A Five-Star Rating Scheme to Assess Application Seamlessness

Tracking #: 1164-2376

Authors: 
Nick Del Rio

Responsible editor: 
Guest editors linked data visualization

Submission type: 
Full Paper
Abstract: 
Visual analytics is a costly endeavor in which analysts must coordinate the execution of incompatible visualization tools to derive coherent presentations from complex information. Distributed environments such as the Web pose additional costs since analysts must also establish logical connections among shared results, decode unfamiliar data formats, and engage with broader sets of tools that support the heterogeneity of different information sources. These ancillary activities are often limiting factors to our vision of seamless analytics, which we define as the low-cost generation and reuse of analytical resources. In this paper, we offer a theory of analytics that formally explains how analysts can employ Linked Data to maintain and leverage explicit connections across shared results as well as manage different representations of information required by visualization tools. Our theory builds on the well-known benefits of interconnected data and provides new metrics that quantify the utility of interconnected user- and task-centric, analytical applications. To describe our theory, we first introduce an extension of the W3C PROV Ontology to model analytic applications regardless of the type of data, tool, or objective involved. Next, we exercise the ontology to model a series of applications performed in a hypothetical but realistic and fully-implemented scenario. We then introduce a measure of seamlessness for any chain of applications described in our Application Ontology. Finally, we extend the ontology to distinguish five types of applications based on the structure of data involved and the behavior of the tools used. Together, our seamlessness measure and application ontology compose our Five-Star Theory of Seamless Analytics that embodies tenets of Linked Data in a form that emits falsifiable predictions and which can be revised to better reflect and thus reduce the costs embedded within analytical environments.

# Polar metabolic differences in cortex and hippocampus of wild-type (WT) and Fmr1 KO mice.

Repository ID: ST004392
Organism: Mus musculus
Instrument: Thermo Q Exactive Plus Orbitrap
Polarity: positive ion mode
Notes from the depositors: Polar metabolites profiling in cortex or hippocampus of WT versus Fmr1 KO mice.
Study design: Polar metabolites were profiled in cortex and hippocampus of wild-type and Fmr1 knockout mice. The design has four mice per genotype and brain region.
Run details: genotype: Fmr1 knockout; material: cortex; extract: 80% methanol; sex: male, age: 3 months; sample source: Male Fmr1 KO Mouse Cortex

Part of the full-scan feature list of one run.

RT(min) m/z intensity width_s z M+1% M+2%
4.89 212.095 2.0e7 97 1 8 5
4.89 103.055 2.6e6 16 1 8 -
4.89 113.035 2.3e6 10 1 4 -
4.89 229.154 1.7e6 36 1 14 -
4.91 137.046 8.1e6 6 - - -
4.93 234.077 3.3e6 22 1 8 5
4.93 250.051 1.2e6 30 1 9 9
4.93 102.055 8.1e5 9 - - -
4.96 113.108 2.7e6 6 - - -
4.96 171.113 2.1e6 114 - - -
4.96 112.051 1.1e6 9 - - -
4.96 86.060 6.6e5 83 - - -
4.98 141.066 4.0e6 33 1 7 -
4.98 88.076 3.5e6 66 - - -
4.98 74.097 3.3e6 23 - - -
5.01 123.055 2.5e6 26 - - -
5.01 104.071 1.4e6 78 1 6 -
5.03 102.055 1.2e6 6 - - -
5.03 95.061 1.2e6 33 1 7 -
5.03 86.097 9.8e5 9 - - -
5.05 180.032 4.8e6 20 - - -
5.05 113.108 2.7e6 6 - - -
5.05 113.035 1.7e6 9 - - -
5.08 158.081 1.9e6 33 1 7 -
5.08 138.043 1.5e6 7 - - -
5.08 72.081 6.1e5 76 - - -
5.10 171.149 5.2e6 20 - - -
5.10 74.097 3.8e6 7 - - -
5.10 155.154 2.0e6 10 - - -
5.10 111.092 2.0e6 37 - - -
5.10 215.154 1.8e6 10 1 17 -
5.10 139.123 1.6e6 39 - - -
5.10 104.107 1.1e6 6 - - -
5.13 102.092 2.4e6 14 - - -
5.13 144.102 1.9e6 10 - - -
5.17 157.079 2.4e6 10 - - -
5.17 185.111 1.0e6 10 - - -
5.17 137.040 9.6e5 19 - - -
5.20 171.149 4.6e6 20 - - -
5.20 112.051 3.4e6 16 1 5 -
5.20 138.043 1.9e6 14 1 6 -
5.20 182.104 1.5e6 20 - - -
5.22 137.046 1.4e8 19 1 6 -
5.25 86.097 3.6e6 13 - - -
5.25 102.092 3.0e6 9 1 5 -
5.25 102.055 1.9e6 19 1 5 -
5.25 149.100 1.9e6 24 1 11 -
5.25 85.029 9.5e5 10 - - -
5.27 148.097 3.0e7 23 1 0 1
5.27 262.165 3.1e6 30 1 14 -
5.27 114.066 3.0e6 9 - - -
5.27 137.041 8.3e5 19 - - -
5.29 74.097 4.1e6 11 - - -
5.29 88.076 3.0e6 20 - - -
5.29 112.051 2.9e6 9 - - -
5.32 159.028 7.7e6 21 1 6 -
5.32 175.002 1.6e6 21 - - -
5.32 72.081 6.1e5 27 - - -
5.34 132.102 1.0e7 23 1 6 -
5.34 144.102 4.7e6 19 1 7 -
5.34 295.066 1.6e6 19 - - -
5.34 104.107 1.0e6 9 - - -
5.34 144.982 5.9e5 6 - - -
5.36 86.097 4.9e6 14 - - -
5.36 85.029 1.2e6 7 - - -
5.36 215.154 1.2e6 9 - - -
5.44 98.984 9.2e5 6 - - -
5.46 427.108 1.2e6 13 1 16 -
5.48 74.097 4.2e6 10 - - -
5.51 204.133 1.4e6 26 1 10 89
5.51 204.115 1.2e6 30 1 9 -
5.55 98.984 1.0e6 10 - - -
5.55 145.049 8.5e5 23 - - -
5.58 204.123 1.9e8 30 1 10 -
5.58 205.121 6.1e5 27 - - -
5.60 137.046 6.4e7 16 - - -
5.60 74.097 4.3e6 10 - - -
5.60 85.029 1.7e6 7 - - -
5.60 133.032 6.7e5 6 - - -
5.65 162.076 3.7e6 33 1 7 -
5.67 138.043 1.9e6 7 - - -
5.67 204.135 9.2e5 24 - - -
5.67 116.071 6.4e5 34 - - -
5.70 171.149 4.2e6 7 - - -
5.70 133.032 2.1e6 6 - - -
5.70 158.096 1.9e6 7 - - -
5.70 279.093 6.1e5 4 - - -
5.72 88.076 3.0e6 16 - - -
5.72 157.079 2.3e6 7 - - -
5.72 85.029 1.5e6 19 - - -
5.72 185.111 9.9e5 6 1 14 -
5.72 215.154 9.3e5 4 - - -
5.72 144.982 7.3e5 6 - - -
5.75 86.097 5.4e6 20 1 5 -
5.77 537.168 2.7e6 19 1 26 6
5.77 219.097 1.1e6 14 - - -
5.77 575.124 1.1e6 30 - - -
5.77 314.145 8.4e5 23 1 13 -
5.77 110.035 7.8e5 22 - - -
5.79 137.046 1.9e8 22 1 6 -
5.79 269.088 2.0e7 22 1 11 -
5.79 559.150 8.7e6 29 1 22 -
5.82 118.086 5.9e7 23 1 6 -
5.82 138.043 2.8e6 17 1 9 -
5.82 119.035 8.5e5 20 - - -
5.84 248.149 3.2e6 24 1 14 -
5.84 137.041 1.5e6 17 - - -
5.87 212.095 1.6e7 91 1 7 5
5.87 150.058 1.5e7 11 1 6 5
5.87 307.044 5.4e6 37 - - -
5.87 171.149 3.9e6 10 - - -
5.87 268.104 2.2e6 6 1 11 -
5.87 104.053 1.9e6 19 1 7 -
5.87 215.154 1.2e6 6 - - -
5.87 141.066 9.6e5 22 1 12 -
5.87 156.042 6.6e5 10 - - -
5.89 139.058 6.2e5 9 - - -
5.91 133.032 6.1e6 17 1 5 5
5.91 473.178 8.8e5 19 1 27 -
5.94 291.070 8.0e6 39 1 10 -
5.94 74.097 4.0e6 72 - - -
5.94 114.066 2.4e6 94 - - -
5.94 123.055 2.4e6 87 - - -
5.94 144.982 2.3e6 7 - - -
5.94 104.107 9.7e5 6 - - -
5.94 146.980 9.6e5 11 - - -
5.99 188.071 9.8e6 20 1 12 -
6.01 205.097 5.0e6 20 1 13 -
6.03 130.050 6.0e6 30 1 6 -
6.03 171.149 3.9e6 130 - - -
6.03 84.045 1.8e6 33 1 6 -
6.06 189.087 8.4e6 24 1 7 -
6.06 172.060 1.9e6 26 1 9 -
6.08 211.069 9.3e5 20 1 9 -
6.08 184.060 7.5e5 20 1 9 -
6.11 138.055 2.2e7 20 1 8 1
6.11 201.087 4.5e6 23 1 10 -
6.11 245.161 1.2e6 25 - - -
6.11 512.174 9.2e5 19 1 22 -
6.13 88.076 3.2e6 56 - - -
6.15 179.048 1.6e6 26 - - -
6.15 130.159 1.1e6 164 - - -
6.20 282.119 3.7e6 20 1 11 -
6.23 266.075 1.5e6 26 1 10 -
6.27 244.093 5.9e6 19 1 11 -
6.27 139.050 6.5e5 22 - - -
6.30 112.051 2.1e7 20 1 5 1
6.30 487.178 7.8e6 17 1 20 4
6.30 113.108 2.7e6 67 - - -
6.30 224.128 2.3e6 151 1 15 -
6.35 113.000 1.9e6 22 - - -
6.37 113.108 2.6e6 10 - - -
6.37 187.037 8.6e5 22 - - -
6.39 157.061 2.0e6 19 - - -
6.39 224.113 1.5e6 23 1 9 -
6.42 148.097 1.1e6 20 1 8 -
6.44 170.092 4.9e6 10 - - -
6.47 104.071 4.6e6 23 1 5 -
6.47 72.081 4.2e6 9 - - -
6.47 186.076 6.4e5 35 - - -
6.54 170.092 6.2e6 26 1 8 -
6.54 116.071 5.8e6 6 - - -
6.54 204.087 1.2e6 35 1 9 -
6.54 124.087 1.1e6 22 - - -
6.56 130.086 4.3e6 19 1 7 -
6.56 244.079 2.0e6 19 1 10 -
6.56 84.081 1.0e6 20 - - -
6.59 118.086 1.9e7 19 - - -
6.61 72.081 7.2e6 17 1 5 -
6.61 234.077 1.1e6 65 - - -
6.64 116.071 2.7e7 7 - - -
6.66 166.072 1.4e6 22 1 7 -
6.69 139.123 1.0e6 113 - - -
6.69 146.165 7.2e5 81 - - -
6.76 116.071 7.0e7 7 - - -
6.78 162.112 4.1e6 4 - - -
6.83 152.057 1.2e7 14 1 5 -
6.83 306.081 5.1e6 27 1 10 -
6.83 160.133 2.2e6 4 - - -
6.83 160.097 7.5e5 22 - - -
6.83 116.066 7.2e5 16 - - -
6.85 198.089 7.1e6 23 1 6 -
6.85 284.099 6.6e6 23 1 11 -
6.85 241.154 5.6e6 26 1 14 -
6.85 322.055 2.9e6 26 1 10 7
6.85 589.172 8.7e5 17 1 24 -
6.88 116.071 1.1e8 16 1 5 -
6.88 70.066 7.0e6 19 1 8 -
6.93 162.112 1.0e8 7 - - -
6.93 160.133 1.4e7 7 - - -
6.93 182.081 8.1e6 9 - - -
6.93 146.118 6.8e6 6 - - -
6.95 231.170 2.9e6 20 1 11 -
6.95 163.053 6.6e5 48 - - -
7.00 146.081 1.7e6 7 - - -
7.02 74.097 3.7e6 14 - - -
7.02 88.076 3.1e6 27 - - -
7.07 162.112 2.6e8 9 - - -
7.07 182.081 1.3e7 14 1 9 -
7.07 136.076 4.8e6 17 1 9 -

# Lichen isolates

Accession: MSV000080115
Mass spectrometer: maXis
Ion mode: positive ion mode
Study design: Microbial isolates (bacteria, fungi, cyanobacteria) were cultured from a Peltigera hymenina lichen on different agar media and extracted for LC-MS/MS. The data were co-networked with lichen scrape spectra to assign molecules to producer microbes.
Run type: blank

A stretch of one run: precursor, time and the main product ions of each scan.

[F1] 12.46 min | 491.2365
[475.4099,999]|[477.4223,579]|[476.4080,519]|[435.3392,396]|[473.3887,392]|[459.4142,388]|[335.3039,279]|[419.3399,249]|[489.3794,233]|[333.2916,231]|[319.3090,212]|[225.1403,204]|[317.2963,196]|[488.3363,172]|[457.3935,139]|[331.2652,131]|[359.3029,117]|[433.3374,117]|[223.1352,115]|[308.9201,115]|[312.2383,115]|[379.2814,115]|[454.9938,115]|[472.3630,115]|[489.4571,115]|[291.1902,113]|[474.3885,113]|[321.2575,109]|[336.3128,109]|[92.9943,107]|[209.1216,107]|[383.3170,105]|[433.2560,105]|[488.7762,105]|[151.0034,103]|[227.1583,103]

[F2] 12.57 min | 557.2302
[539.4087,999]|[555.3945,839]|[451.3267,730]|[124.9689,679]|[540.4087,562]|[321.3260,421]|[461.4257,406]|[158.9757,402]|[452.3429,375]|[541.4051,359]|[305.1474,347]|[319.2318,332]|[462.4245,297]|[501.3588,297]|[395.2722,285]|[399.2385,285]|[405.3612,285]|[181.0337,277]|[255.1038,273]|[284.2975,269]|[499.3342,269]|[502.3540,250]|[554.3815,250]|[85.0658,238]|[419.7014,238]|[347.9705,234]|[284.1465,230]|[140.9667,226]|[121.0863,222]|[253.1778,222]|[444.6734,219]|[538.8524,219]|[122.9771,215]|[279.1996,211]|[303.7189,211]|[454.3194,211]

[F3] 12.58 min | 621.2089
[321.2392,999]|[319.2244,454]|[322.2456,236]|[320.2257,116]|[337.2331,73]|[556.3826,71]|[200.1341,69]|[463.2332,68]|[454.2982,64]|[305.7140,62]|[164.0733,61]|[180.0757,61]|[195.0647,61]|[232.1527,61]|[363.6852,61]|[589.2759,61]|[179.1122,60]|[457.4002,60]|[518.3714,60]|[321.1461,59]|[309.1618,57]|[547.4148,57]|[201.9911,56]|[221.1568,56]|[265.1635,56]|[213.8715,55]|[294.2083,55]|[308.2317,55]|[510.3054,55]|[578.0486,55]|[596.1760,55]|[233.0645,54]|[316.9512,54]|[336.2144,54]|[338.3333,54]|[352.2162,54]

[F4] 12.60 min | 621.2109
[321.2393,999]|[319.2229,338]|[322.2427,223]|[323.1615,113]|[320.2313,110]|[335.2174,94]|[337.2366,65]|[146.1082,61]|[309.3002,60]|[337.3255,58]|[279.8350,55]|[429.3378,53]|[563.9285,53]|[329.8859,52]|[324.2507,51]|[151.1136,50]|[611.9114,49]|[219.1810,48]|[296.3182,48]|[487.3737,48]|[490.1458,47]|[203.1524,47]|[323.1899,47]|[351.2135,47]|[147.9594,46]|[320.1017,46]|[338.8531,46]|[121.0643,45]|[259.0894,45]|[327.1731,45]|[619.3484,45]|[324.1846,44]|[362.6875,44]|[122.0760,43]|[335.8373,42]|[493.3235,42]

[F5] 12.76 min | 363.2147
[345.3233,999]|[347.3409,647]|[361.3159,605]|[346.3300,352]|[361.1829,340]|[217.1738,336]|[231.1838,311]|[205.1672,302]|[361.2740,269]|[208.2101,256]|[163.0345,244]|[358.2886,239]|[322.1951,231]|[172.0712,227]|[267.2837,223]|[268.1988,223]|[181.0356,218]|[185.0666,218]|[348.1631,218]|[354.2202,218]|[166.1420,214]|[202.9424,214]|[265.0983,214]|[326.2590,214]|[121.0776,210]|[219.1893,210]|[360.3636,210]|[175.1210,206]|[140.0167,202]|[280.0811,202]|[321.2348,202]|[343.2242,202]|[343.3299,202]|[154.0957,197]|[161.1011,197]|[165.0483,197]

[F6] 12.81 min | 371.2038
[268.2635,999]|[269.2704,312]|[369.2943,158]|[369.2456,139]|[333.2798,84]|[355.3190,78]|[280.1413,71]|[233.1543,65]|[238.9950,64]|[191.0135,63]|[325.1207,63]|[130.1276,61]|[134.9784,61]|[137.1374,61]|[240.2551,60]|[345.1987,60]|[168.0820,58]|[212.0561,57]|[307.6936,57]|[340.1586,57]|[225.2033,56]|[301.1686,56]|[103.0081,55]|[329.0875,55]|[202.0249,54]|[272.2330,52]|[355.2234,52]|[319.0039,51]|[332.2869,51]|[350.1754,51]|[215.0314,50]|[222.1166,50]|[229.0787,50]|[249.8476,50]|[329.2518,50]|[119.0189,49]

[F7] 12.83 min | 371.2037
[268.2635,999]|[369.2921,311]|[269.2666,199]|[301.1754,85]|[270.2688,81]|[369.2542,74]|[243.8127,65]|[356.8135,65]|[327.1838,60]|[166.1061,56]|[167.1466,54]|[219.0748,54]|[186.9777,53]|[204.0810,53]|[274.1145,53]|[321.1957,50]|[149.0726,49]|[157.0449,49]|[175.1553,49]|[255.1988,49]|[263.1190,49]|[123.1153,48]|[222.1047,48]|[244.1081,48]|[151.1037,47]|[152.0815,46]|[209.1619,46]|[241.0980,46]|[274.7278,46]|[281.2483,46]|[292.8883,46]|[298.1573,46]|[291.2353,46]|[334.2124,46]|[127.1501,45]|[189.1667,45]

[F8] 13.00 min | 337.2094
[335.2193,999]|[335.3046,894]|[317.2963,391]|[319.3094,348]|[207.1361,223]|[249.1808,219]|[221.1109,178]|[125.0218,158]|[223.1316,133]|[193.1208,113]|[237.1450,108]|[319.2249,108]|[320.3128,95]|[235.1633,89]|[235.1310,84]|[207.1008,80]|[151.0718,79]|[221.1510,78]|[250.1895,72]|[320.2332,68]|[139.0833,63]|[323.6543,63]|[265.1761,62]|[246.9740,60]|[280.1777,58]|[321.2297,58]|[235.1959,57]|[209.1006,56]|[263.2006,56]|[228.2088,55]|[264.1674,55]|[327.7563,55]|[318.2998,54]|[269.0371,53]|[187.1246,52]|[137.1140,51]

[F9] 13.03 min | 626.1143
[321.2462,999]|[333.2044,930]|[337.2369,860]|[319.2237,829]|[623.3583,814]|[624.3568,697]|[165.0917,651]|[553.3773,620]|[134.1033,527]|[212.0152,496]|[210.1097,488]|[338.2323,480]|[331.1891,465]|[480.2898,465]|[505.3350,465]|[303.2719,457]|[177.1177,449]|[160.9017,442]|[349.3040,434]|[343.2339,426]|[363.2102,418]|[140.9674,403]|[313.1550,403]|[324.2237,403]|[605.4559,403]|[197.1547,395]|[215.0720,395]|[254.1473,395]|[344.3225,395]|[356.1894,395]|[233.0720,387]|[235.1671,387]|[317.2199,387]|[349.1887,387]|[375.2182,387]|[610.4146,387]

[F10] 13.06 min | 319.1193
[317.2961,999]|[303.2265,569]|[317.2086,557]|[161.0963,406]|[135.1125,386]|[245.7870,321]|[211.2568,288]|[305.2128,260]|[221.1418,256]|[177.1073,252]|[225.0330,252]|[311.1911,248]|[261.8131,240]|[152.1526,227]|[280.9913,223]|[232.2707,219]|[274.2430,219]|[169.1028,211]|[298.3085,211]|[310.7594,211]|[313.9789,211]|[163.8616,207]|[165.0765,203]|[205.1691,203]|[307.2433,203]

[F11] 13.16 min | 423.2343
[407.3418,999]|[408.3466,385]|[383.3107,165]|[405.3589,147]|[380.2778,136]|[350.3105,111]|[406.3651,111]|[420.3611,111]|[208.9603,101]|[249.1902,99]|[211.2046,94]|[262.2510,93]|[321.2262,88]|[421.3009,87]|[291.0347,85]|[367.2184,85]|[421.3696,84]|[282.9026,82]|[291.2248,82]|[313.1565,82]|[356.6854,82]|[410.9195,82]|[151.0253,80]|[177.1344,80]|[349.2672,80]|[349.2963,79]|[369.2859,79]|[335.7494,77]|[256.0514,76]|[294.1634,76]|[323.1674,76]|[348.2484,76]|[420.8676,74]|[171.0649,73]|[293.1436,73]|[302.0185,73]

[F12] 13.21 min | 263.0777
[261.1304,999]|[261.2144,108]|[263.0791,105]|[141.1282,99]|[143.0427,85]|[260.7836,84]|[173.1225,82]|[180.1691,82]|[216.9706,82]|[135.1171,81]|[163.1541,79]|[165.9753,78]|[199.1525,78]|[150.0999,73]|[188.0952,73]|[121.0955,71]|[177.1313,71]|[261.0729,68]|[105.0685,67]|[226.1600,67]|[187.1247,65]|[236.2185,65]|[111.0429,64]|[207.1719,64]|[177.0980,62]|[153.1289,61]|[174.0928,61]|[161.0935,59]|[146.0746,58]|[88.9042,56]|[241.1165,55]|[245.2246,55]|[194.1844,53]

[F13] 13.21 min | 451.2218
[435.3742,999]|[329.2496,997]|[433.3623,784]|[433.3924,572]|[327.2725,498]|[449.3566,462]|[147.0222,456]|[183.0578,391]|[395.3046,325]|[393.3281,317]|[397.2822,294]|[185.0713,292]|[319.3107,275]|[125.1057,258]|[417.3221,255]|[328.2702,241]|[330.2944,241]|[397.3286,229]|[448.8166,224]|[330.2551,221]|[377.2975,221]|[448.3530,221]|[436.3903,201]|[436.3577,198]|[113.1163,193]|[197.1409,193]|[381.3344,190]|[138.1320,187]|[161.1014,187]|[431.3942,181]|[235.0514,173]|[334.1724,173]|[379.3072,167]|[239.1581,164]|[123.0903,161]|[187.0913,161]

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Reviewed

Decision/Status: 
Accept

Solicited Reviews:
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Review #1
By Roberto García submitted on 14/Sep/2015
Suggestion:
Accept
Review Comment:

My concerns about connecting the proposal to end-users and user experience have been addressed as future work plans.

Review #2
By Aba-Sah Dadzie submitted on 30/Sep/2015
Suggestion:
Accept
Review Comment:

The authors have done a good job of responding to my comments. The paper reads quite well, and the running example now does a good job of illustrating the challenges in the exercises carried out by the two "analysts", on their own and also carrying on from each other's.

One thing that needs clarifying - at the start of the conclusions: "We forged a Theory of Seamless Analytics that predicts …" - again the question I raised before, and which is actually addressed quite well in the response - is this meant to be "Seamlessness"? "Seamless" does make sense if you think a bit upside-down to what has been presented, but it contradicts the title and therefore unnecessarily causes confusion - easily interpreted as the theory is in the end turned on its head.

A few minor comments:

p.19 - "Although Chi’s effort was centered on data transformation, much like our theory, his model lacked a cost structure that could be used to establish metrics for rating or ranking visualizations." - much LIKE or UNLIKE, rather? One of the things this paper does is to try to cost the visual analysis!

p.20 - "When our theory predicts a higher cost than what is observed, we can characterize work environments where the overhead of generating and maintaining LD is not outweighed by the cost savings LD provides." - this is contradictory - surely, if the theoretical cost is higher than actual then the cost savings of LD MUST outweigh the cost of generating it?

A small number of errors and typos - an auto-check should catch these.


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